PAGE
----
Can a bloody revolution take place in Nigeria?

If all it takes for violent social change to take place in a society is a surfeit of anger and outrage by the citizens, arising mainly from poverty and inequality, Nigeria would have long witnessed one since 1999, owing, principally, to bad governance as well as the obscene predilections of the political class.

As the Indian Nobel Laureate and renowned economist, Amartya Sen, explained in his “economic reductionism” approach to understanding global violence, “It is not hard to see that the injustice of inequality can generate intolerance and that the suffering of poverty can provoke anger and fury.”

Sen affirms in the article, “Violence, Identity and Poverty”, published in the Journal of Peace Research (2008; 45; 5), that there have been “some statistical attempts to bring out the factual basis of this ‘economic reductionism’, but the connection has appeared to be so obviously credible that the paucity of definitive empirical evidence has not discouraged the frequent invoking of this way of understanding of violent crime in countries with much poverty and inequality.”

In a widely reported remark made at a recent book launch in Lagos, legal luminary, Prof. Ben Nwabueze, canvassed for a violent approach, not the previously failed piecemeal ones, he insisted, to remedy the rot in the Nigerian polity which, according to him, had been exacerbated by deep-rooted corruption.

In his words, “Corruption has eaten deep and everybody is involved, only a bloody revolution will remedy the situation. That was how France was saved. I want a wholesome transformation (of the Nigerian society through) …a bloody revolution. We need a revolutionary change, a bloody one and those who survive will pick up the pieces. I do not see the country being saved other than through a bloody revolution.”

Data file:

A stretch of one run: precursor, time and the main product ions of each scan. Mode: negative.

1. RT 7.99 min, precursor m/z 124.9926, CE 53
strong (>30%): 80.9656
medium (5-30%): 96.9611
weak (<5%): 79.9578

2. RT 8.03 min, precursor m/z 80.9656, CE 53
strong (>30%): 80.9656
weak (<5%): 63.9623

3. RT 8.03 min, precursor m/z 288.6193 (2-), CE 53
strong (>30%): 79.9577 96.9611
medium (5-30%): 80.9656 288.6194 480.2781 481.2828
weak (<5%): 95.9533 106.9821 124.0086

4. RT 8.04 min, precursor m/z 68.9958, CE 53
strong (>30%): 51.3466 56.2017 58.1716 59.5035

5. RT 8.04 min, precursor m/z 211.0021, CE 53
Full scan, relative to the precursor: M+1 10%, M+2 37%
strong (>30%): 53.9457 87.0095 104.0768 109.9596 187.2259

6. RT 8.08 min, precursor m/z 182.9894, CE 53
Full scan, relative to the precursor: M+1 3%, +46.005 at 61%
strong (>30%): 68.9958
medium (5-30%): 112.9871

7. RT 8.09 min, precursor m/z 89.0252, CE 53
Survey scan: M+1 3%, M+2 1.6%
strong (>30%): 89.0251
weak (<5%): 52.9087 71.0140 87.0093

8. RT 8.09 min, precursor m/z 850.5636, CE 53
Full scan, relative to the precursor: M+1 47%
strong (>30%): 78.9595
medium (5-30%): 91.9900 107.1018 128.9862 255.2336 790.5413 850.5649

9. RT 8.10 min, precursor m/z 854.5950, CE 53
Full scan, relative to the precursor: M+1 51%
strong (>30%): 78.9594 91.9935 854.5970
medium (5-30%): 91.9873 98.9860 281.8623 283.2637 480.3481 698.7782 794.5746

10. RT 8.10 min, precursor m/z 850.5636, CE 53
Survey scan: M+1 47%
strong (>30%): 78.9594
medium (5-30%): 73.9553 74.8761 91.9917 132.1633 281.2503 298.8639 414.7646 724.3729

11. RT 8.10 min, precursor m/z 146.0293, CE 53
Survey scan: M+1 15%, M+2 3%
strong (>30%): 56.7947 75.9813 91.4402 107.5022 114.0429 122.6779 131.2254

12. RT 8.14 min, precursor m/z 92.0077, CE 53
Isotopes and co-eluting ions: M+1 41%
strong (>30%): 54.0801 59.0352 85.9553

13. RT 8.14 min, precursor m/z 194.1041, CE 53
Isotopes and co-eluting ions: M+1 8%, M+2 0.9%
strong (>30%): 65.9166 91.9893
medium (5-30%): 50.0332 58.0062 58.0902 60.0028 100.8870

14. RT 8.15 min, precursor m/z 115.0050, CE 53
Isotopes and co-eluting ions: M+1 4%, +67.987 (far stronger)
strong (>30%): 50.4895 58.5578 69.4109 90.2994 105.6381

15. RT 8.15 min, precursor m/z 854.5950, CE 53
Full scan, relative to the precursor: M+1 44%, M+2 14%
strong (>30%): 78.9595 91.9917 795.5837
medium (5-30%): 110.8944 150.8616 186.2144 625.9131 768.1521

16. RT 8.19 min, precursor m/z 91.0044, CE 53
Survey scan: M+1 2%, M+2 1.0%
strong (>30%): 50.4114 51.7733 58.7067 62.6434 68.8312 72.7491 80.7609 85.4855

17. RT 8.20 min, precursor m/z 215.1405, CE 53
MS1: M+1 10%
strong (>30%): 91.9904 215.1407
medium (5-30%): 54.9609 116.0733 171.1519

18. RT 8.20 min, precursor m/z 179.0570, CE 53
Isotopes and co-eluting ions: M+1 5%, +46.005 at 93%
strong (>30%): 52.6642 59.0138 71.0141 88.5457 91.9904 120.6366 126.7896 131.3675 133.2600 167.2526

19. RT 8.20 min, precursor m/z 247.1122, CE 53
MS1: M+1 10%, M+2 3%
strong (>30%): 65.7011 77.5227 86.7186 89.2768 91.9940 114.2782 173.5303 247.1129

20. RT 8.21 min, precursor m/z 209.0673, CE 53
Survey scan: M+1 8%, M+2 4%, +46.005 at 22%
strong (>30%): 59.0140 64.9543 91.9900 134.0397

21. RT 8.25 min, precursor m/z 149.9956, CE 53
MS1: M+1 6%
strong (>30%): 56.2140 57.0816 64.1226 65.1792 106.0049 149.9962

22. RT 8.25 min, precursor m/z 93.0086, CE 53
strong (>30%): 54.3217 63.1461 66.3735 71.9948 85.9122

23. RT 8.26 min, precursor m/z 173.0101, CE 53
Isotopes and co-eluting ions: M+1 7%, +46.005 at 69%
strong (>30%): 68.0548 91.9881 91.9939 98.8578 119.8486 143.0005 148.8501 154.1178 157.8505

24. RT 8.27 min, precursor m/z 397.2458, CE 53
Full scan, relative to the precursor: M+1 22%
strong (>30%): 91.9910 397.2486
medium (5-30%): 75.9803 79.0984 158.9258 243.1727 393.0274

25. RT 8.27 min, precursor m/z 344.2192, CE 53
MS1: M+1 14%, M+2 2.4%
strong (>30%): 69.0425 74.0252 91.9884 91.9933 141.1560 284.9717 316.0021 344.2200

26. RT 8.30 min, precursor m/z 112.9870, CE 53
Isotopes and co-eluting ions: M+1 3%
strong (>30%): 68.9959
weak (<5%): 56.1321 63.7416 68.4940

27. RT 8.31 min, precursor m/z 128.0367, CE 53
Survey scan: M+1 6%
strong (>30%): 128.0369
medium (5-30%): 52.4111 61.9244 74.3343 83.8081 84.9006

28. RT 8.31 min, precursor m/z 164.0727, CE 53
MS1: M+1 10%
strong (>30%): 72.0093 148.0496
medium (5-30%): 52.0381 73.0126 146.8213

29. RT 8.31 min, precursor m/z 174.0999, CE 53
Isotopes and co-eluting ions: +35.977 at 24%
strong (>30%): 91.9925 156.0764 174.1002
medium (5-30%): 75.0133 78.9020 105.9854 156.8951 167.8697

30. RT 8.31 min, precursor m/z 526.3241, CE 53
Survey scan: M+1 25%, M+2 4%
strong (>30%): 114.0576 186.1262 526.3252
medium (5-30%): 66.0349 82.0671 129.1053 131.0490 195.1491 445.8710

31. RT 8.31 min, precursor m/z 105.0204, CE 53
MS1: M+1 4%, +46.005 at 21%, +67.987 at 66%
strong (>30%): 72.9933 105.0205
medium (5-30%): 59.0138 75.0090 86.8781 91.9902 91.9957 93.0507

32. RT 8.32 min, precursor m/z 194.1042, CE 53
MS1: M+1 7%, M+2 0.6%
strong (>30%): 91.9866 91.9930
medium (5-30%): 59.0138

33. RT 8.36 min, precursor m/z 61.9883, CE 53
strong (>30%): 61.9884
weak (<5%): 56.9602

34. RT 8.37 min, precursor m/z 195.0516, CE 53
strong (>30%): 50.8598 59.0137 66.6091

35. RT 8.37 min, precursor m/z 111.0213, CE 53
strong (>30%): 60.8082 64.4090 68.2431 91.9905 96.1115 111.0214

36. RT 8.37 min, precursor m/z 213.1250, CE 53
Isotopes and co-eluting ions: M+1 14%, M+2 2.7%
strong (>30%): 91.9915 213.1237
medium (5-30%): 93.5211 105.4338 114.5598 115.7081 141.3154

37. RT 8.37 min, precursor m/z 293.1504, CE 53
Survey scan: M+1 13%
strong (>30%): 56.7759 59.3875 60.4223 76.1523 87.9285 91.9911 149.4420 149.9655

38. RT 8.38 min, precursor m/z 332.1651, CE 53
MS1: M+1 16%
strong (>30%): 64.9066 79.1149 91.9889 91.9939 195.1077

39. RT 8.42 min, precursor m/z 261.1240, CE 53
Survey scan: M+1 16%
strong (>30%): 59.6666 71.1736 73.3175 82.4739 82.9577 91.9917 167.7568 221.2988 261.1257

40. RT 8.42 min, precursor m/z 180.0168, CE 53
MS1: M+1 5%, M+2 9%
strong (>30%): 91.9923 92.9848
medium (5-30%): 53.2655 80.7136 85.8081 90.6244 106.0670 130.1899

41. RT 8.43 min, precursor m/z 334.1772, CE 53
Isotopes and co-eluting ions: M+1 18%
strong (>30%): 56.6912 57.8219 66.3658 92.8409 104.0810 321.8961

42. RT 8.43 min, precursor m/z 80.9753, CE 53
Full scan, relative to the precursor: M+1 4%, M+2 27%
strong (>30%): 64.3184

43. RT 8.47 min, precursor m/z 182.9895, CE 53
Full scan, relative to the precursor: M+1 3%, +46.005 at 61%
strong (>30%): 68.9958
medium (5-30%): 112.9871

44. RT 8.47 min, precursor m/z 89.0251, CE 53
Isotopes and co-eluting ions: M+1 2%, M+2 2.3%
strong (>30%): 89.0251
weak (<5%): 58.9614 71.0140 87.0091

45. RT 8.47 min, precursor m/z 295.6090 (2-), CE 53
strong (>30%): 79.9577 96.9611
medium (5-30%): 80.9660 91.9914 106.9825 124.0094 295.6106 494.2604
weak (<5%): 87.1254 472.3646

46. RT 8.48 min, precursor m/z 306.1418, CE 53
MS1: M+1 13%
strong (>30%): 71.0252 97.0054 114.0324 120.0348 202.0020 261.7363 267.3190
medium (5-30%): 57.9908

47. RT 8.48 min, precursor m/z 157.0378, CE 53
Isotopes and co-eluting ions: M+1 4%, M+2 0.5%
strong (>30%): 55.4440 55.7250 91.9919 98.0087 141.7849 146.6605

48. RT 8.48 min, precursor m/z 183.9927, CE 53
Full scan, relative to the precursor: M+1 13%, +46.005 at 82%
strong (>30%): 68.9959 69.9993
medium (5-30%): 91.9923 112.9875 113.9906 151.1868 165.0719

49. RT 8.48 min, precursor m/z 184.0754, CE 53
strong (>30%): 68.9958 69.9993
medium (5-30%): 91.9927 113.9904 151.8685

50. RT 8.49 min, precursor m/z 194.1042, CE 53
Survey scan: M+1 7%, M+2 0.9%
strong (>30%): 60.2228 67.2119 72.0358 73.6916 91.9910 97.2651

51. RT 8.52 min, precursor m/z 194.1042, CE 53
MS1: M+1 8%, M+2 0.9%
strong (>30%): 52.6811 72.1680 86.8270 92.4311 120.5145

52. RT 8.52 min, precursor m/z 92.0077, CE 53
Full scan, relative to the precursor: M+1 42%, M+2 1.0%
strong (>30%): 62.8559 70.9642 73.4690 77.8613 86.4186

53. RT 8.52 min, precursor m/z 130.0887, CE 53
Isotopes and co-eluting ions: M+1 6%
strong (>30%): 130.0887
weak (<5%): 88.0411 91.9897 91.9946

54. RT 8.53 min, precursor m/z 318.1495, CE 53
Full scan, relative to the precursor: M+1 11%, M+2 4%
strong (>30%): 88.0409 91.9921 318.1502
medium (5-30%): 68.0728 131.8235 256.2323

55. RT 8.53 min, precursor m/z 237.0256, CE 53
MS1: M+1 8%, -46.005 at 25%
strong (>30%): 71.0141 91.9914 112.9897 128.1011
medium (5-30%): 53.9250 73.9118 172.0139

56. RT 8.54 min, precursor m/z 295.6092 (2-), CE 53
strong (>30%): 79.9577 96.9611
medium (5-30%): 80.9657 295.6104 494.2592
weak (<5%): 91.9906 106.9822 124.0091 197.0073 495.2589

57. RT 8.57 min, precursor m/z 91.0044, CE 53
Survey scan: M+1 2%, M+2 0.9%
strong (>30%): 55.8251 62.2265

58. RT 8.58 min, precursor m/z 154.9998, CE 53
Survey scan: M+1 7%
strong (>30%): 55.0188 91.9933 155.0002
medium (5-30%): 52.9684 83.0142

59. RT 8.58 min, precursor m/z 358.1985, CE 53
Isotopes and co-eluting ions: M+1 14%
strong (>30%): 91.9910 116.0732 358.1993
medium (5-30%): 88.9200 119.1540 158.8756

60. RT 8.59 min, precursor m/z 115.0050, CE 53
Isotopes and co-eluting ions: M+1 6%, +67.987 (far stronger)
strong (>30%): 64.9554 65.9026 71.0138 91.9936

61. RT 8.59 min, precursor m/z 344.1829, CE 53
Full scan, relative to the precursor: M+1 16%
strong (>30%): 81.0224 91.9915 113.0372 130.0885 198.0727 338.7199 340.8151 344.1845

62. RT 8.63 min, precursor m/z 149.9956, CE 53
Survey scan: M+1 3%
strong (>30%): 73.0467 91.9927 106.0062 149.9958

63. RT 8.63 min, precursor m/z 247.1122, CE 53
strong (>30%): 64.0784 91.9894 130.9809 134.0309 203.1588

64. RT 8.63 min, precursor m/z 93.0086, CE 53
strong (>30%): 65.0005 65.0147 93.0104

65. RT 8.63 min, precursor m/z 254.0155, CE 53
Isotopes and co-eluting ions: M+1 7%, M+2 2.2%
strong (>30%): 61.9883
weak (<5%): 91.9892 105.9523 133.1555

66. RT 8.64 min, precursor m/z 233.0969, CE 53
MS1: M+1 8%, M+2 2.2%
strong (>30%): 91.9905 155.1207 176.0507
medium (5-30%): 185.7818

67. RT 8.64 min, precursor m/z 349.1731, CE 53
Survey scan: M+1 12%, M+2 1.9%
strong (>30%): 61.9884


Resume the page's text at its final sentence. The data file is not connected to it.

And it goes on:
Obviously angered, like many other Nigerians, by the endless corruption scandals, daylight stealing of public funds by politicians and public servants and financial impropriety that have made the National Assembly their second home since 1999, Nwabueze described it as “House of thieves!” Amazingly, the leadership of the National Assembly is yet to react to this unsavoury branding and labelling thereby giving the impression, rightly too, that it is at home with such.

Nwabueze is not alone in this feeling of palpable anger with the Nigerian political class, especially the federal lawmakers. Last week, another legal scholar, Prof. Itse Sagay, disclosed with graphic details that Nigerian lawmakers are the highest paid in the world, with a federal legislator in Abuja earning far more than the United States President.

According to him, while Barack Obama earns ‘mere’ (emphasis mine) $400, 000, with the British Prime Minister, David Cameron, collecting ‘ordinary’ 190,000 pounds per annum, a senator in Nigeria, one of the world’s poorest and miserable countries, unjustifiably and unjustly sings and smiles home with a princely $1.7 million per annum! And, for mainly doing nothing of note to further good governance except throwing punches and tables.

In 2009, Sagay explained, the federal legislators received a total of N102.8 billion comprising N11.8 billion as salaries and N90.96 billion (non-taxable) as allowances. Is the tax payer getting value for this colossal sum in the current democratic dispensation? Should five per cent of Nigeria’s annual budget be spent on 109 senators and 360 House of Representatives members? In other words, should 469 Nigerians gulp five per cent of our budget, leaving the remaining 150 million of us to receive about N1, 000 each?, he further queried.

If public anger, outrage and mass poverty are enough ingredients to bring about a “bloody revolution”, as some scholars posit, it appears incomprehensible how Nigerians, who are at the bruising end of this obscene wealth-grabbing disposition of the political class at all levels, have remained at peace with themselves, contented and fulfilled.

It is this high level of docility displayed by Nigerians over the years, as Nwabueze himself admitted, that has worsened the grim situation in the country leading to the arrogant display of power by those entrusted with governance.